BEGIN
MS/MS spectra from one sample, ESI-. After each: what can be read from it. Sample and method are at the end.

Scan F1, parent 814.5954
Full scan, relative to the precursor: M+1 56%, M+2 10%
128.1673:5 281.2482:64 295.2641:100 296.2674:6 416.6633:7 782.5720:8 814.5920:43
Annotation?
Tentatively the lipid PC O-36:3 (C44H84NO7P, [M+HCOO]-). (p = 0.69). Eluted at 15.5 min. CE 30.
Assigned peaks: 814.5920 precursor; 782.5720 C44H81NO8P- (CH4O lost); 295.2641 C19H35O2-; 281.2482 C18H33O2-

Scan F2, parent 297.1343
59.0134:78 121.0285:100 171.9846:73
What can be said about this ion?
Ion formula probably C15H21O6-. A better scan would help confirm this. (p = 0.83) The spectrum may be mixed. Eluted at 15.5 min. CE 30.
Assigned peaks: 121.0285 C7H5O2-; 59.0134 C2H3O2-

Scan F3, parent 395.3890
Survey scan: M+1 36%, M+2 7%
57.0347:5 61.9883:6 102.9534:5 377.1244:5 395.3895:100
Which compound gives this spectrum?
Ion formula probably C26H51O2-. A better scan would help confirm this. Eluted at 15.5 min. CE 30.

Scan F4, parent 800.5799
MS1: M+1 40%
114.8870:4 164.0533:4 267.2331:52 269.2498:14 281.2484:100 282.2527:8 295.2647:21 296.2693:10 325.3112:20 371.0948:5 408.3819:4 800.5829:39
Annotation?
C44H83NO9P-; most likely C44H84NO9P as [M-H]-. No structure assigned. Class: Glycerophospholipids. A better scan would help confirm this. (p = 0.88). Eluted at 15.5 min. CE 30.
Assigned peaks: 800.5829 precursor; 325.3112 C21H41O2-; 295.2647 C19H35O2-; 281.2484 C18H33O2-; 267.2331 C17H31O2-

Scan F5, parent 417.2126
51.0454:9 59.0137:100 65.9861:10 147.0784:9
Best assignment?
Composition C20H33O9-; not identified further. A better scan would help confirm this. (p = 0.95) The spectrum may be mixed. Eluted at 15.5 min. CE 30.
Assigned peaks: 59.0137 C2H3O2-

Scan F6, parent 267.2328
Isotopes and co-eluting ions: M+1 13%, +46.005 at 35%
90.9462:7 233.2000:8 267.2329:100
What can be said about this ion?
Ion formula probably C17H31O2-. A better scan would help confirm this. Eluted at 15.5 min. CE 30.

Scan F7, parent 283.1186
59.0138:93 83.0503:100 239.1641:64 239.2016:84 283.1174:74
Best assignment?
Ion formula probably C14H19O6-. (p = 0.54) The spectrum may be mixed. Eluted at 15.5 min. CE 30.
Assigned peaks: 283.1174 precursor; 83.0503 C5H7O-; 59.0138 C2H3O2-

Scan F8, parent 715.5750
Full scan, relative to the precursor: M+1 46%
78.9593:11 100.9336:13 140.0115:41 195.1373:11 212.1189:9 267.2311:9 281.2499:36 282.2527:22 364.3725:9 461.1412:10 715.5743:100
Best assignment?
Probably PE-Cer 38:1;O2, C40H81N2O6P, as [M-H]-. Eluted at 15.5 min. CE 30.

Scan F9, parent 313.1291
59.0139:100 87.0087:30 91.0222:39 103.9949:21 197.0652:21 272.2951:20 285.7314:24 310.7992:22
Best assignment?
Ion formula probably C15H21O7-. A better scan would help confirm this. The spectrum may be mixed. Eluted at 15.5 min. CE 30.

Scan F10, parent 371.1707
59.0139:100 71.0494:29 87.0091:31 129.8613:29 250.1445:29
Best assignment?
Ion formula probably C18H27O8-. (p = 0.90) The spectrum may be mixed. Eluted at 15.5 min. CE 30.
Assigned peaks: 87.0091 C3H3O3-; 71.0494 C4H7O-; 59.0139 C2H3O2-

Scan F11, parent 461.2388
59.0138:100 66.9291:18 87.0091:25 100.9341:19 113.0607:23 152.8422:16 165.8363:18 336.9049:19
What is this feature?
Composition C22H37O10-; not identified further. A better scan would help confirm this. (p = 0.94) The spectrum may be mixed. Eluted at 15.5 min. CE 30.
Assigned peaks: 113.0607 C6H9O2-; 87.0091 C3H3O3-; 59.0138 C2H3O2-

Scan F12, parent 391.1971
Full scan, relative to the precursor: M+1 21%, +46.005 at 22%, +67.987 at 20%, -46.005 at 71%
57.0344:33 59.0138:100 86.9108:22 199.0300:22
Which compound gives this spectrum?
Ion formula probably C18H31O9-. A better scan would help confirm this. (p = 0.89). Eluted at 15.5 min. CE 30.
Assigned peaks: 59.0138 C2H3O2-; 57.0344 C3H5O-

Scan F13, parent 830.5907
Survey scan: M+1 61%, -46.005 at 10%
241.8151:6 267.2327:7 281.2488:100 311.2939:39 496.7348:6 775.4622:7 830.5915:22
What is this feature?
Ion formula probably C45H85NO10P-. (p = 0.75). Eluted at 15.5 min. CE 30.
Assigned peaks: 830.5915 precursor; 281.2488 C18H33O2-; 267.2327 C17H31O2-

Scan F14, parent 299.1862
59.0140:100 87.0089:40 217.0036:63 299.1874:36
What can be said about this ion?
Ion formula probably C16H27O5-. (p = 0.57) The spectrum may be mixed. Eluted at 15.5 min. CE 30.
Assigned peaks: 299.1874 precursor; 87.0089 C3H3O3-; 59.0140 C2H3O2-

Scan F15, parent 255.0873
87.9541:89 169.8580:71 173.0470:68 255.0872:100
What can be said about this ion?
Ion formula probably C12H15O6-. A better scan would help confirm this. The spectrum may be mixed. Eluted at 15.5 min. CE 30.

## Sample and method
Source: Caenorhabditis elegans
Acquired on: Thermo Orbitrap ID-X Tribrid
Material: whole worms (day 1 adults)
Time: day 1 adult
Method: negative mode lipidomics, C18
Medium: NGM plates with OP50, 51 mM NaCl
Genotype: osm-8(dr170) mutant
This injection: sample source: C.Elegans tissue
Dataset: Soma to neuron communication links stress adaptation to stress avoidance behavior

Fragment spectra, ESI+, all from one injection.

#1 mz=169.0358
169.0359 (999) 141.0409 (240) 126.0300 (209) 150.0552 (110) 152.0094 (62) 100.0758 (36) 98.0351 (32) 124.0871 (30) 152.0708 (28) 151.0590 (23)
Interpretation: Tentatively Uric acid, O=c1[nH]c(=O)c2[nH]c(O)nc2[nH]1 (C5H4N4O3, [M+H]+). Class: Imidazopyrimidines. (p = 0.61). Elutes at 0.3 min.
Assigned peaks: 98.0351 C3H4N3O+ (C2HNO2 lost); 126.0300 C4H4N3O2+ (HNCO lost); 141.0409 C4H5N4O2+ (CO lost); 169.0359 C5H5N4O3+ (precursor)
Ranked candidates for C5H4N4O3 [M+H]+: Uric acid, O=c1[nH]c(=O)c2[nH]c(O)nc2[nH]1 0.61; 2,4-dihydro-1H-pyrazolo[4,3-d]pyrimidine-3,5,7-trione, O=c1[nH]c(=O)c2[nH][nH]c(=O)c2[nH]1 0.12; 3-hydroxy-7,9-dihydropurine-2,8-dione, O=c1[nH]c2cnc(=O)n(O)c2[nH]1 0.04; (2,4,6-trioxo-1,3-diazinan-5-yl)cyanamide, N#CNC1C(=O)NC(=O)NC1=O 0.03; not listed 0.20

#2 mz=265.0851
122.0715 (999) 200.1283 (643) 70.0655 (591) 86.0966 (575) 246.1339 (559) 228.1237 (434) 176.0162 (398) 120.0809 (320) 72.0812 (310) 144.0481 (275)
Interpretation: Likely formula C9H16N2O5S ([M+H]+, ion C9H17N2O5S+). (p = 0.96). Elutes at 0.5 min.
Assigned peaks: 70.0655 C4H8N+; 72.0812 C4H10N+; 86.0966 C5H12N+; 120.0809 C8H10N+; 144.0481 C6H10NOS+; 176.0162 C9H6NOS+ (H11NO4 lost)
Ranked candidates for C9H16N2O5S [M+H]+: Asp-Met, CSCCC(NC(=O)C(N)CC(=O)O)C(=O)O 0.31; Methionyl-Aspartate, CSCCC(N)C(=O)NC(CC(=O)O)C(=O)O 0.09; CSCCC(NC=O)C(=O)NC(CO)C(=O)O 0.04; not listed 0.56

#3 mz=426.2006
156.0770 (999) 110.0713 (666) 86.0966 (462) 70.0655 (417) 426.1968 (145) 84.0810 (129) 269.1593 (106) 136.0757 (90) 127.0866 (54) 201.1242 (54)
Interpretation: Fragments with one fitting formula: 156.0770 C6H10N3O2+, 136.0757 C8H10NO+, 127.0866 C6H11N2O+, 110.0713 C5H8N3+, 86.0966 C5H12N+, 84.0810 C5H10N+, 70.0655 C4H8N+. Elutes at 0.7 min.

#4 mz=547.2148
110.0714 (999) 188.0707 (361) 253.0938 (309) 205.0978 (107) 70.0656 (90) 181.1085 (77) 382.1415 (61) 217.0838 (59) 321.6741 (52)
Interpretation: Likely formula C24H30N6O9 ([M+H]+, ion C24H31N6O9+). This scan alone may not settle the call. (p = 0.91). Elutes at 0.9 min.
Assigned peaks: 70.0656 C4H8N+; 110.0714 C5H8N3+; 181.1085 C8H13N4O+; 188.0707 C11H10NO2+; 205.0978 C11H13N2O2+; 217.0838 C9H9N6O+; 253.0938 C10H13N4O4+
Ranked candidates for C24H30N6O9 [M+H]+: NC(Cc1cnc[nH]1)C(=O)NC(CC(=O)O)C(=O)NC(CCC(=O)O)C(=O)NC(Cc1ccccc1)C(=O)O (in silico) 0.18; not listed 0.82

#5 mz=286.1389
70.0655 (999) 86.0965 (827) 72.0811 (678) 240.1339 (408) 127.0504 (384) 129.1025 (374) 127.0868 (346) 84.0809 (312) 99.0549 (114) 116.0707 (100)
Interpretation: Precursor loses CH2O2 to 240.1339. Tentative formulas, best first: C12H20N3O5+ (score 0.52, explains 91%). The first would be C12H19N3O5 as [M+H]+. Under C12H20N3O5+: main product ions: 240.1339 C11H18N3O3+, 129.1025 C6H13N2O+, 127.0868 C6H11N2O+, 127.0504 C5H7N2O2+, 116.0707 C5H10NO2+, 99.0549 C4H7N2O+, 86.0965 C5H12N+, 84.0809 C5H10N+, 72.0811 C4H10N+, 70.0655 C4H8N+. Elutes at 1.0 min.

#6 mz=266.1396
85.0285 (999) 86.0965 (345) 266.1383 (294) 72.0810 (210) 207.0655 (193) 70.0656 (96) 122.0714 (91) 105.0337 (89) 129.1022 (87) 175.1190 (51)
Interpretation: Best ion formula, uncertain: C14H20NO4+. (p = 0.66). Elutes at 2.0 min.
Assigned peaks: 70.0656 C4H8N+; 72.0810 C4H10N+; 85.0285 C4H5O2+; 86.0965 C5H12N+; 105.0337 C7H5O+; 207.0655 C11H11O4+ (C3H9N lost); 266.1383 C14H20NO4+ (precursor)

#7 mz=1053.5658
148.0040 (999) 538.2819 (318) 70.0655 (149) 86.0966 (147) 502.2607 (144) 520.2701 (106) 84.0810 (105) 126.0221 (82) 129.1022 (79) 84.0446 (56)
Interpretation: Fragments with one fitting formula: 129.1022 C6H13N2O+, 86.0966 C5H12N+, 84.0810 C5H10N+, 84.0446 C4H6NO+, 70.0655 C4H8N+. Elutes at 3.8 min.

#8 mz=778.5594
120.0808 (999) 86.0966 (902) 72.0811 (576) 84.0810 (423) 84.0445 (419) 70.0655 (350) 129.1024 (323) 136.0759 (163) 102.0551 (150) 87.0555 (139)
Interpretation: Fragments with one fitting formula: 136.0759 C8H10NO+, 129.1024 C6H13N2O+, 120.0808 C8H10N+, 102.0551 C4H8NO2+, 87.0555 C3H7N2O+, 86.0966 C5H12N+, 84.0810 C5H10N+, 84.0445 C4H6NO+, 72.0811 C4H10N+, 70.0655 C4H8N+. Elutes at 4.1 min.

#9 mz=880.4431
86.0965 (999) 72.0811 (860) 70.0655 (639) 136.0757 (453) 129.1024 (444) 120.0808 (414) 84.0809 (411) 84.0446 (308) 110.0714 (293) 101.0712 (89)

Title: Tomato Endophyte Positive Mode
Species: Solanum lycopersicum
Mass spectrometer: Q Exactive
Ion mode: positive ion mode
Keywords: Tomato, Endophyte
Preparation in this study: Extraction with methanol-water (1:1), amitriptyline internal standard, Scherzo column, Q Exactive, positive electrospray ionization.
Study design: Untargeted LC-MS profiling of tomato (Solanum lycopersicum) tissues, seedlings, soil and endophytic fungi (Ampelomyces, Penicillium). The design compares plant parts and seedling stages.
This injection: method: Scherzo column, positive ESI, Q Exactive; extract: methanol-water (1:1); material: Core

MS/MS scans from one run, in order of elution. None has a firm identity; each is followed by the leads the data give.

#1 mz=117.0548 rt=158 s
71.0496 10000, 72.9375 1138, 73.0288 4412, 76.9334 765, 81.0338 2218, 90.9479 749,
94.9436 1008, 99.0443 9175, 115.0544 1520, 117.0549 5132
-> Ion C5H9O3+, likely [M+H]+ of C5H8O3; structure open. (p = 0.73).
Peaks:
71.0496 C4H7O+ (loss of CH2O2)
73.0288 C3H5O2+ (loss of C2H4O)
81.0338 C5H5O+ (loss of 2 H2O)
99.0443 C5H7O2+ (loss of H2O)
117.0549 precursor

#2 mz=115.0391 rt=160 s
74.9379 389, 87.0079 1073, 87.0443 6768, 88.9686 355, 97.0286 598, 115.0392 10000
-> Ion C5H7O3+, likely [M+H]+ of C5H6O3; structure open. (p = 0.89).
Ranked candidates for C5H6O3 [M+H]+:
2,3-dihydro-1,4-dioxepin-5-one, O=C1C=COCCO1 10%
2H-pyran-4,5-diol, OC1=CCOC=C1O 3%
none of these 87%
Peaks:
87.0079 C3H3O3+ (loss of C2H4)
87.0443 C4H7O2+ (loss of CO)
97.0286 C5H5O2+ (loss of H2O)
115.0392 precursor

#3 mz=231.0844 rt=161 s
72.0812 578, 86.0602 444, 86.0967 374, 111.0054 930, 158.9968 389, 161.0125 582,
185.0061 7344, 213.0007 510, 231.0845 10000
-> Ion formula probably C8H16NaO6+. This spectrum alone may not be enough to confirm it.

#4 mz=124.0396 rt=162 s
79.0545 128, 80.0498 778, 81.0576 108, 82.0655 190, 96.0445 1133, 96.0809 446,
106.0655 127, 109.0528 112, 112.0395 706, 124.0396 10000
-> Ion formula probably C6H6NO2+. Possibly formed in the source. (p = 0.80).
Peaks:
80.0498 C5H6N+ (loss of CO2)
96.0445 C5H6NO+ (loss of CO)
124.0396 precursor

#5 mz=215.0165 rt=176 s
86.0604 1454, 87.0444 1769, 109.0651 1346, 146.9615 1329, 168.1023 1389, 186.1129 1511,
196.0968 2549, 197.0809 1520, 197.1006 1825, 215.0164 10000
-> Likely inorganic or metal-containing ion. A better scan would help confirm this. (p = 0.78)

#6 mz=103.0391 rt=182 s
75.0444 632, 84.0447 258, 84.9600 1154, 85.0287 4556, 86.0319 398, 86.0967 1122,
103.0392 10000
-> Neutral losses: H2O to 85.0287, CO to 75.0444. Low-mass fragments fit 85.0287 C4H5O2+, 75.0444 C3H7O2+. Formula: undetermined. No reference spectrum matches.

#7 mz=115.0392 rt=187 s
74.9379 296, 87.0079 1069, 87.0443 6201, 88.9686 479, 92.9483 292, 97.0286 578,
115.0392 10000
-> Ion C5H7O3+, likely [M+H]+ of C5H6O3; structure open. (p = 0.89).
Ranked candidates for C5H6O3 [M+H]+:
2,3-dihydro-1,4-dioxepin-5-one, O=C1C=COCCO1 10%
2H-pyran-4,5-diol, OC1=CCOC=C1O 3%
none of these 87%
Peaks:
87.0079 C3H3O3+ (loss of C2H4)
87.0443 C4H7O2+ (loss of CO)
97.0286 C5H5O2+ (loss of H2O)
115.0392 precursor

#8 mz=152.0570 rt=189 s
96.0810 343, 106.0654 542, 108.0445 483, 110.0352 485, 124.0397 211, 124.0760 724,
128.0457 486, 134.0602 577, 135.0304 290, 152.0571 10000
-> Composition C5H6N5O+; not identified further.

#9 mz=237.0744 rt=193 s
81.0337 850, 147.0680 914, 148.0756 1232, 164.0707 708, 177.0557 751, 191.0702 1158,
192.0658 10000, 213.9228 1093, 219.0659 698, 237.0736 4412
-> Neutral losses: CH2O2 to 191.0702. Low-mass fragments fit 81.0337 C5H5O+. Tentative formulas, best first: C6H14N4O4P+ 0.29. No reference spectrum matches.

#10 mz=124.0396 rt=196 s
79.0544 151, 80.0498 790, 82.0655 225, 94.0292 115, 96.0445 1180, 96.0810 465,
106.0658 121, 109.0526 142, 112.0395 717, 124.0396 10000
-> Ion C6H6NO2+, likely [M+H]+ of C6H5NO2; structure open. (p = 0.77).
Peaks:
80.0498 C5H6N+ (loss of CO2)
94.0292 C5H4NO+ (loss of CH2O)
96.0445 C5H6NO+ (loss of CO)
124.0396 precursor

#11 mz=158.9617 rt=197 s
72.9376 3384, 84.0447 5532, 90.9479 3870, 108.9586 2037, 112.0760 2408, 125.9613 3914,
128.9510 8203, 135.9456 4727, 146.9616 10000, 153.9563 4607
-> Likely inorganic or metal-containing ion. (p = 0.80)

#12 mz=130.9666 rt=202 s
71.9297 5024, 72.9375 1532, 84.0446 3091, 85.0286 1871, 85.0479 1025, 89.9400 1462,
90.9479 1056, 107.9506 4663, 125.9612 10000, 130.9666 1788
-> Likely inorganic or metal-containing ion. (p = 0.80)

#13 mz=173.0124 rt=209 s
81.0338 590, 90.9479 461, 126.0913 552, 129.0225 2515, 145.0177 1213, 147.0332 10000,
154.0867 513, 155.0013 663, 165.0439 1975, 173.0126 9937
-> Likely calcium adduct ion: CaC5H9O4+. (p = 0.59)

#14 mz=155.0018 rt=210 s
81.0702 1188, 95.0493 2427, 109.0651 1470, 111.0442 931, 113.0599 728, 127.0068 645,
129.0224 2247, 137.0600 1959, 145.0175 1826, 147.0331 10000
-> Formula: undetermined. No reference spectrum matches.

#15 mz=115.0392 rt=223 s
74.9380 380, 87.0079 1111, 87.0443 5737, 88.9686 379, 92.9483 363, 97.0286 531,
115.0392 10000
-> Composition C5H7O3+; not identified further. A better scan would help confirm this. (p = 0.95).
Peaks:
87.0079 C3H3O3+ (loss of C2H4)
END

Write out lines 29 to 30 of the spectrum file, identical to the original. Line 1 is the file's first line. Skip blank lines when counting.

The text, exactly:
Scan F6, parent 267.2328
Isotopes and co-eluting ions: M+1 13%, +46.005 at 35%